“What it does for my audience is give them the sense that the yearbook is everywhere. It shows students that the yearbook is not just at the popular sporting events; we are at their small after-school clubs, drama rehearsals, and in classrooms. In short, social media is used to showcase the students and various activities that they are involved in. Yearbook social media is like the bragging parents who want to show off what their kids are doing.”

Both yearbook staffs do sneak peeks of the book. One of those, at Rider High, was a secret book reveal for seniors on Twitter and Instagram the night before the book came out.

To generate more excitement, the Rider High staff had a few contests in 2015, including a “Bring Your Yearbook to Work Week” for teachers. Photos with tweets thanked the teachers who participated. The 16 teachers who participated each received a yearbook, and some gave their book to seniors who couldn’t afford one.

Both schools also use social media for marketing announcements, including countdowns of the number of books available. At Rider, the staff posted photos of staff members with the book, the book itself and photos from the book. Staff members retweeted those posts and posted screen shots of them on Instagram for the first three days of post-distribution sales. All that effort increased sales, Lee said.

Last year, Rider’s staff experimented with different fun activities to see how they would work.

  • They ran a “Take a picture with your yearbook” contest and gave away $5 gift cards to Sonic and Starbucks.
  • The week before distribution they held “Bring Your Yearbook to Work Week” for teachers. Every teacher who brought their yearbook to work was entered into a yearbook giveaway. Sixteen teachers brought their yearbooks and showed them to students.

“In one teacher’s class, the students wrote some of the messages on his white boards so when people came in they saw yearbook messages from his high school years. It was hilarious. I don’t know if that translated to sales or not, but it was fun,” Lee said.

All 16 teachers received a yearbook and most of those teachers gave their books to deserving seniors who hadn’t been able to purchase a book. Lee said it was a rewarding experiment that she hopes they can repeat this school year.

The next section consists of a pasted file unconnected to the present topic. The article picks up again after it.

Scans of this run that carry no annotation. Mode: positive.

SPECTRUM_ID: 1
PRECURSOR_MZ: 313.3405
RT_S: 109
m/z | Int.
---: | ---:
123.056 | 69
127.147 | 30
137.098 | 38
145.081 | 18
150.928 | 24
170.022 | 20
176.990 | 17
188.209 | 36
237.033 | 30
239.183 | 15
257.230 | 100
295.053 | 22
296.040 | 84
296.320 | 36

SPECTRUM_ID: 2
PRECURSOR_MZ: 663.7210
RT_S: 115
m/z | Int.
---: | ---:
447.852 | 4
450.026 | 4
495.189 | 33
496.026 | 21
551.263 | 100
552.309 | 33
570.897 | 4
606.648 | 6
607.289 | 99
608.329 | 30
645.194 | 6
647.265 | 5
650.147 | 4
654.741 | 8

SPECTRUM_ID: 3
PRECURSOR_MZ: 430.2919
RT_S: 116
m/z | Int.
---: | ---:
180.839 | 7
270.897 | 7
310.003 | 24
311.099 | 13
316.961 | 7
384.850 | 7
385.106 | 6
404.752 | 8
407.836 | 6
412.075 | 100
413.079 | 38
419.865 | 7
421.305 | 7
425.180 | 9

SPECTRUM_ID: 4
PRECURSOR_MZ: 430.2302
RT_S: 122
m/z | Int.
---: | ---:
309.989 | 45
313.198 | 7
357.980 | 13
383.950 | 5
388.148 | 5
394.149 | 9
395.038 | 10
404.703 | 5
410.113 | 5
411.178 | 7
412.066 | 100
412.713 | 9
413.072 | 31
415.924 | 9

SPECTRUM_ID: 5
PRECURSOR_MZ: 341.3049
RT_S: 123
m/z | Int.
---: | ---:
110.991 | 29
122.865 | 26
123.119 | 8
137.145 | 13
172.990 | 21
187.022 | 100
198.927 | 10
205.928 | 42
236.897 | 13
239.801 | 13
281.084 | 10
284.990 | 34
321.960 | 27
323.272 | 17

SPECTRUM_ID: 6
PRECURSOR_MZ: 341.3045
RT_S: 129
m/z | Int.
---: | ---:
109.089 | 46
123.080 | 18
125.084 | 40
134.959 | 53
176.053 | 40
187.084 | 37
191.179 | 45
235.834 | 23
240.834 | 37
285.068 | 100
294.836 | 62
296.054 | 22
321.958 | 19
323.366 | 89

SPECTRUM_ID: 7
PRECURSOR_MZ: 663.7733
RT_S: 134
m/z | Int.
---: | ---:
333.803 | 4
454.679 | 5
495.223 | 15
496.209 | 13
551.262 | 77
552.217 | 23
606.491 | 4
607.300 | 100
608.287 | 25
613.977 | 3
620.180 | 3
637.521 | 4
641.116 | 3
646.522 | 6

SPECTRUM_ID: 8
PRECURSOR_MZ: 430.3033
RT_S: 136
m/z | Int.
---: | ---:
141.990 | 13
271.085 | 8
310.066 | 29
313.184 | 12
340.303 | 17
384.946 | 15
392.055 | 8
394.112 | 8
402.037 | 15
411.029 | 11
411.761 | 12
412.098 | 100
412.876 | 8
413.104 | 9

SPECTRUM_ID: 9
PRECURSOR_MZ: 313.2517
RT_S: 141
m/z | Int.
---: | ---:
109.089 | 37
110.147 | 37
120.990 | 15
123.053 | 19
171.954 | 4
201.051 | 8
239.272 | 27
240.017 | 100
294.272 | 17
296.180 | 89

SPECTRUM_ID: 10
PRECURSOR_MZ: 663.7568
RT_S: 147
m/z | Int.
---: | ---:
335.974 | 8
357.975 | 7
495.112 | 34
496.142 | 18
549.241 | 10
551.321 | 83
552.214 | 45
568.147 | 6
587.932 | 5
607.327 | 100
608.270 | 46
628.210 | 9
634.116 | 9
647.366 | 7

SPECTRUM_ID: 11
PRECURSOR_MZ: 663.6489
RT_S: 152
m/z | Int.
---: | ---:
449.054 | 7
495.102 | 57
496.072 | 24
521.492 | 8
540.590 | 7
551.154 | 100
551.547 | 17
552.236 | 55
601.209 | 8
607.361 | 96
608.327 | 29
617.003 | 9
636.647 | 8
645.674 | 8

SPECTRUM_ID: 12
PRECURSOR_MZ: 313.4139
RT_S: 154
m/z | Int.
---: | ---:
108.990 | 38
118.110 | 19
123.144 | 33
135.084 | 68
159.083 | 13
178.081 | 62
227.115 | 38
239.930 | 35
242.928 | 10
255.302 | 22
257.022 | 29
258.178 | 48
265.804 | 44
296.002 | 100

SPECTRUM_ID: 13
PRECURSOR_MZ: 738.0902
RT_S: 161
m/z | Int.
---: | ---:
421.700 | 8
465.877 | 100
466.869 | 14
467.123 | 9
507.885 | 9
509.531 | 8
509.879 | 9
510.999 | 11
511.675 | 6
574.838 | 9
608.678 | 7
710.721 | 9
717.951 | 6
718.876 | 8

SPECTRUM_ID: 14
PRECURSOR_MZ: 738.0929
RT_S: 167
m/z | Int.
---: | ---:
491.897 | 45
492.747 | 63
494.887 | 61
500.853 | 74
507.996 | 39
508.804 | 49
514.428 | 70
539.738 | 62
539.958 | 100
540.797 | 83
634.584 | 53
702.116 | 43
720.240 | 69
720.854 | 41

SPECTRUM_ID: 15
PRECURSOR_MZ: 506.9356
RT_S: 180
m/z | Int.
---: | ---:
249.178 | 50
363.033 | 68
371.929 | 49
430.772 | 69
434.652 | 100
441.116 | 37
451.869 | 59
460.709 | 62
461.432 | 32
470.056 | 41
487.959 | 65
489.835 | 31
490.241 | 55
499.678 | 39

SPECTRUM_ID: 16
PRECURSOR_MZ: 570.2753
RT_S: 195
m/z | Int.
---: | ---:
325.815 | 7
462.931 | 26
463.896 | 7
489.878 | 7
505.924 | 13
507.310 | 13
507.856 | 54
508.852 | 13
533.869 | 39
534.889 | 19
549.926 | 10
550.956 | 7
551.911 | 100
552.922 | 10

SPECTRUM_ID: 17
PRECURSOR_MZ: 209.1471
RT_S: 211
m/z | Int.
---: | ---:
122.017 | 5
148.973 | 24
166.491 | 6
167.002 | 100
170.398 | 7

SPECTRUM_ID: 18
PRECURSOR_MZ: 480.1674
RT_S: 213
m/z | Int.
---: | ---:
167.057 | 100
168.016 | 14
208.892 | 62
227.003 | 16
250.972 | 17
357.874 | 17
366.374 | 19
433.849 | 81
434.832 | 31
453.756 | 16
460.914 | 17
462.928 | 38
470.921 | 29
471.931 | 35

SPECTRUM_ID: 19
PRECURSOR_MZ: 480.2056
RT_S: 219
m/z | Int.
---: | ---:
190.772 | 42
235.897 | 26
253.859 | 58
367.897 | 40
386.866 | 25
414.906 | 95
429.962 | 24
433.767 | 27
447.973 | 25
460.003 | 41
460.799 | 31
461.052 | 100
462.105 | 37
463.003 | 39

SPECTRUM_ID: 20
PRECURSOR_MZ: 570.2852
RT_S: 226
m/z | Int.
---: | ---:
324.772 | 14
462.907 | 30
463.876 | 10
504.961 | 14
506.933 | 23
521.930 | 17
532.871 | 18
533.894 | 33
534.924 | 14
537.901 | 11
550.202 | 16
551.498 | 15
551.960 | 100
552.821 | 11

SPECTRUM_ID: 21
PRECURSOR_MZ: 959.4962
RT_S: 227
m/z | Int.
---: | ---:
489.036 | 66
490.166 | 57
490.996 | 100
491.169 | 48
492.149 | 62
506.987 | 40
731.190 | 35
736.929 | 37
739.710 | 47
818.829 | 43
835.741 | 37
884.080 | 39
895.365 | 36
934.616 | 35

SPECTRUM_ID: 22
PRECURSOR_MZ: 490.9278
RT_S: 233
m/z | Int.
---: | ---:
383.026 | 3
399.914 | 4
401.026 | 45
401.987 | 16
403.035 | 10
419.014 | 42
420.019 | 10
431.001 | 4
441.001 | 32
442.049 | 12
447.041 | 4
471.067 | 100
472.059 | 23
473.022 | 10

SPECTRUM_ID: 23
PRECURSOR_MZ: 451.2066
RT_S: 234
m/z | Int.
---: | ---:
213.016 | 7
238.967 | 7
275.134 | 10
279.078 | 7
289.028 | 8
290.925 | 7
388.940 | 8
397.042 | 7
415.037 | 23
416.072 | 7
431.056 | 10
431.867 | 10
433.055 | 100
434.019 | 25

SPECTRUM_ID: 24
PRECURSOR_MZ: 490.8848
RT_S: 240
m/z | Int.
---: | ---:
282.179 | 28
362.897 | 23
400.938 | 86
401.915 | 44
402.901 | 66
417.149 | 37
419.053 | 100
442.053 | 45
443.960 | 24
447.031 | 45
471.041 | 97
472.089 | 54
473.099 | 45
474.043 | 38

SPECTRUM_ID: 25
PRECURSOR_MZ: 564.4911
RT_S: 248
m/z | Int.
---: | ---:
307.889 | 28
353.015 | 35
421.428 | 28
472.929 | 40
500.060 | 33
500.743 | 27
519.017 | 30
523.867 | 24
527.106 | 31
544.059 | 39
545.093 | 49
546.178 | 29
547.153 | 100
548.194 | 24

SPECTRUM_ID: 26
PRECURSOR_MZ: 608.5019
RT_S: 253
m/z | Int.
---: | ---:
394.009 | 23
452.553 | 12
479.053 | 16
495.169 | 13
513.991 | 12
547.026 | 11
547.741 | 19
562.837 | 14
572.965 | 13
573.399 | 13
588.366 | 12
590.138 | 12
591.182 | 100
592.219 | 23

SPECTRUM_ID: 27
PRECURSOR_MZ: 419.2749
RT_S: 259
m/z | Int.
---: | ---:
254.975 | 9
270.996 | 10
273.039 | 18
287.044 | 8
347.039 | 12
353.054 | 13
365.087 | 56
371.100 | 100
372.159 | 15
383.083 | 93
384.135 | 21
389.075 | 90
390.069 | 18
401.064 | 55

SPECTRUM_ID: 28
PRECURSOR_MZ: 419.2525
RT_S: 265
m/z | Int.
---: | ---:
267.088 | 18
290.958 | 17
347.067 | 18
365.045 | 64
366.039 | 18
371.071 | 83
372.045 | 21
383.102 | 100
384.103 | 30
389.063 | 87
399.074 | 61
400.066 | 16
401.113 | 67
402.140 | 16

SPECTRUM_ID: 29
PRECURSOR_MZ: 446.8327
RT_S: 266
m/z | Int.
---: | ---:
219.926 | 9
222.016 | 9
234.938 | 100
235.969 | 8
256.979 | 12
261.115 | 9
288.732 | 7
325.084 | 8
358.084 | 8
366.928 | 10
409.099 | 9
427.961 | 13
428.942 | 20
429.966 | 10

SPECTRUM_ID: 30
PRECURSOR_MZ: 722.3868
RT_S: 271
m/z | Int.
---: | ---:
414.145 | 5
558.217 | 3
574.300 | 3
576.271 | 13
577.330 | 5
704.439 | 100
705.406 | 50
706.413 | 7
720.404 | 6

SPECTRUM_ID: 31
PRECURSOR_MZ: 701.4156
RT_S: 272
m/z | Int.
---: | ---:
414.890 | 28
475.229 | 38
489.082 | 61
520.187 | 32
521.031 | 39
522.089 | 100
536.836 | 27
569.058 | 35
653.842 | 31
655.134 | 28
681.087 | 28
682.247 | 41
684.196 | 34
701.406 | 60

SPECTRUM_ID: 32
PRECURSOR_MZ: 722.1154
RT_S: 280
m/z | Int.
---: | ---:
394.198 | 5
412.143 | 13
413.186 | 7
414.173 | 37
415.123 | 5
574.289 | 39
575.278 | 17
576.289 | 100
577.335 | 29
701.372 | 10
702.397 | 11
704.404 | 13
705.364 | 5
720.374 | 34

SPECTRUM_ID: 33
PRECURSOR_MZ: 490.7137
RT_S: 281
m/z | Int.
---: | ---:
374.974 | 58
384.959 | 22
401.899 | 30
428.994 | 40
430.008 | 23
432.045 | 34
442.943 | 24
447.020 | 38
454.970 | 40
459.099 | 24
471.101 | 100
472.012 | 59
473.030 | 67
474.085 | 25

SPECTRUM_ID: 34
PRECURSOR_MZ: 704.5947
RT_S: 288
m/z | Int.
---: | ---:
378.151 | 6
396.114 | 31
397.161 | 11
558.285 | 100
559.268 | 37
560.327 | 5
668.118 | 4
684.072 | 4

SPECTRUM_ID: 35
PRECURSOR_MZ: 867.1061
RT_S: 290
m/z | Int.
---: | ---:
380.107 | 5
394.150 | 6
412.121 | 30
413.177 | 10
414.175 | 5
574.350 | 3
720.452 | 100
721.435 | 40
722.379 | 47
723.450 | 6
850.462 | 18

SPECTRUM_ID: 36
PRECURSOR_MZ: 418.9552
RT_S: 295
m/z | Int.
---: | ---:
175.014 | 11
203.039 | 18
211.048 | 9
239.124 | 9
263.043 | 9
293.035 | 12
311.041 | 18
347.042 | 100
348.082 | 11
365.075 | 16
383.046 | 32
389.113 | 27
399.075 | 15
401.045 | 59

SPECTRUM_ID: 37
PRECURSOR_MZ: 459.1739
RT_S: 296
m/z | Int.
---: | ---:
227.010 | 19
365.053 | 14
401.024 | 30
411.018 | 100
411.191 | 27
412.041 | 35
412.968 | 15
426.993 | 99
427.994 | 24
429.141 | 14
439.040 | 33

• They posted Yearbook Shout messages on Twitter and Instagram, running a contest for the best Shout with the winner receiving a gift card. (The Yearbook Shout app by Walsworth allows students to leave and receive video messages with their signatures right in the printed book that can be downloaded and kept forever.)

Future plans

During this school year Lee said the staff at Rider plans more publicity for the “Take a picture with your yearbook” contest; do the “Bring Your Yearbook to Work Week” for teachers again; consider using Yearbook Shout again; post more yearbook previews; and work on tweeting enough that the yearbook is in timelines on a regular basis.

At Pasco, Wallace said she will have to adapt and follow the audience as social media evolves. She began using Snapchat this fall, trying it out with sneak peeks and special promotions. She also said she planned to set up a Remind account for yearbook information so students can receive important yearbook alerts. The Remind app sends text message alerts to students and parents without divulging their cell phone number. She had accounts for her yearbook staff and her English classes last year. She said this app would cover students and parents who do not have social media accounts but do text.

Elizabeth Braden, CJE
Elizabeth Braden, CJE

Elizabeth Braden, CJE, is the former editor of Idea File magazine. Before retiring, she was a copywriter for Walsworth Yearbooks for more than 15 years, writing articles for various marketing materials, and proofreading copy for the Yearbook and Commercial divisions. Her career included reporting and editing for United Press International and editing for Knight-Ridder Financial News. She holds a Bachelor of Science degree in Mass Media News from the University of Tulsa.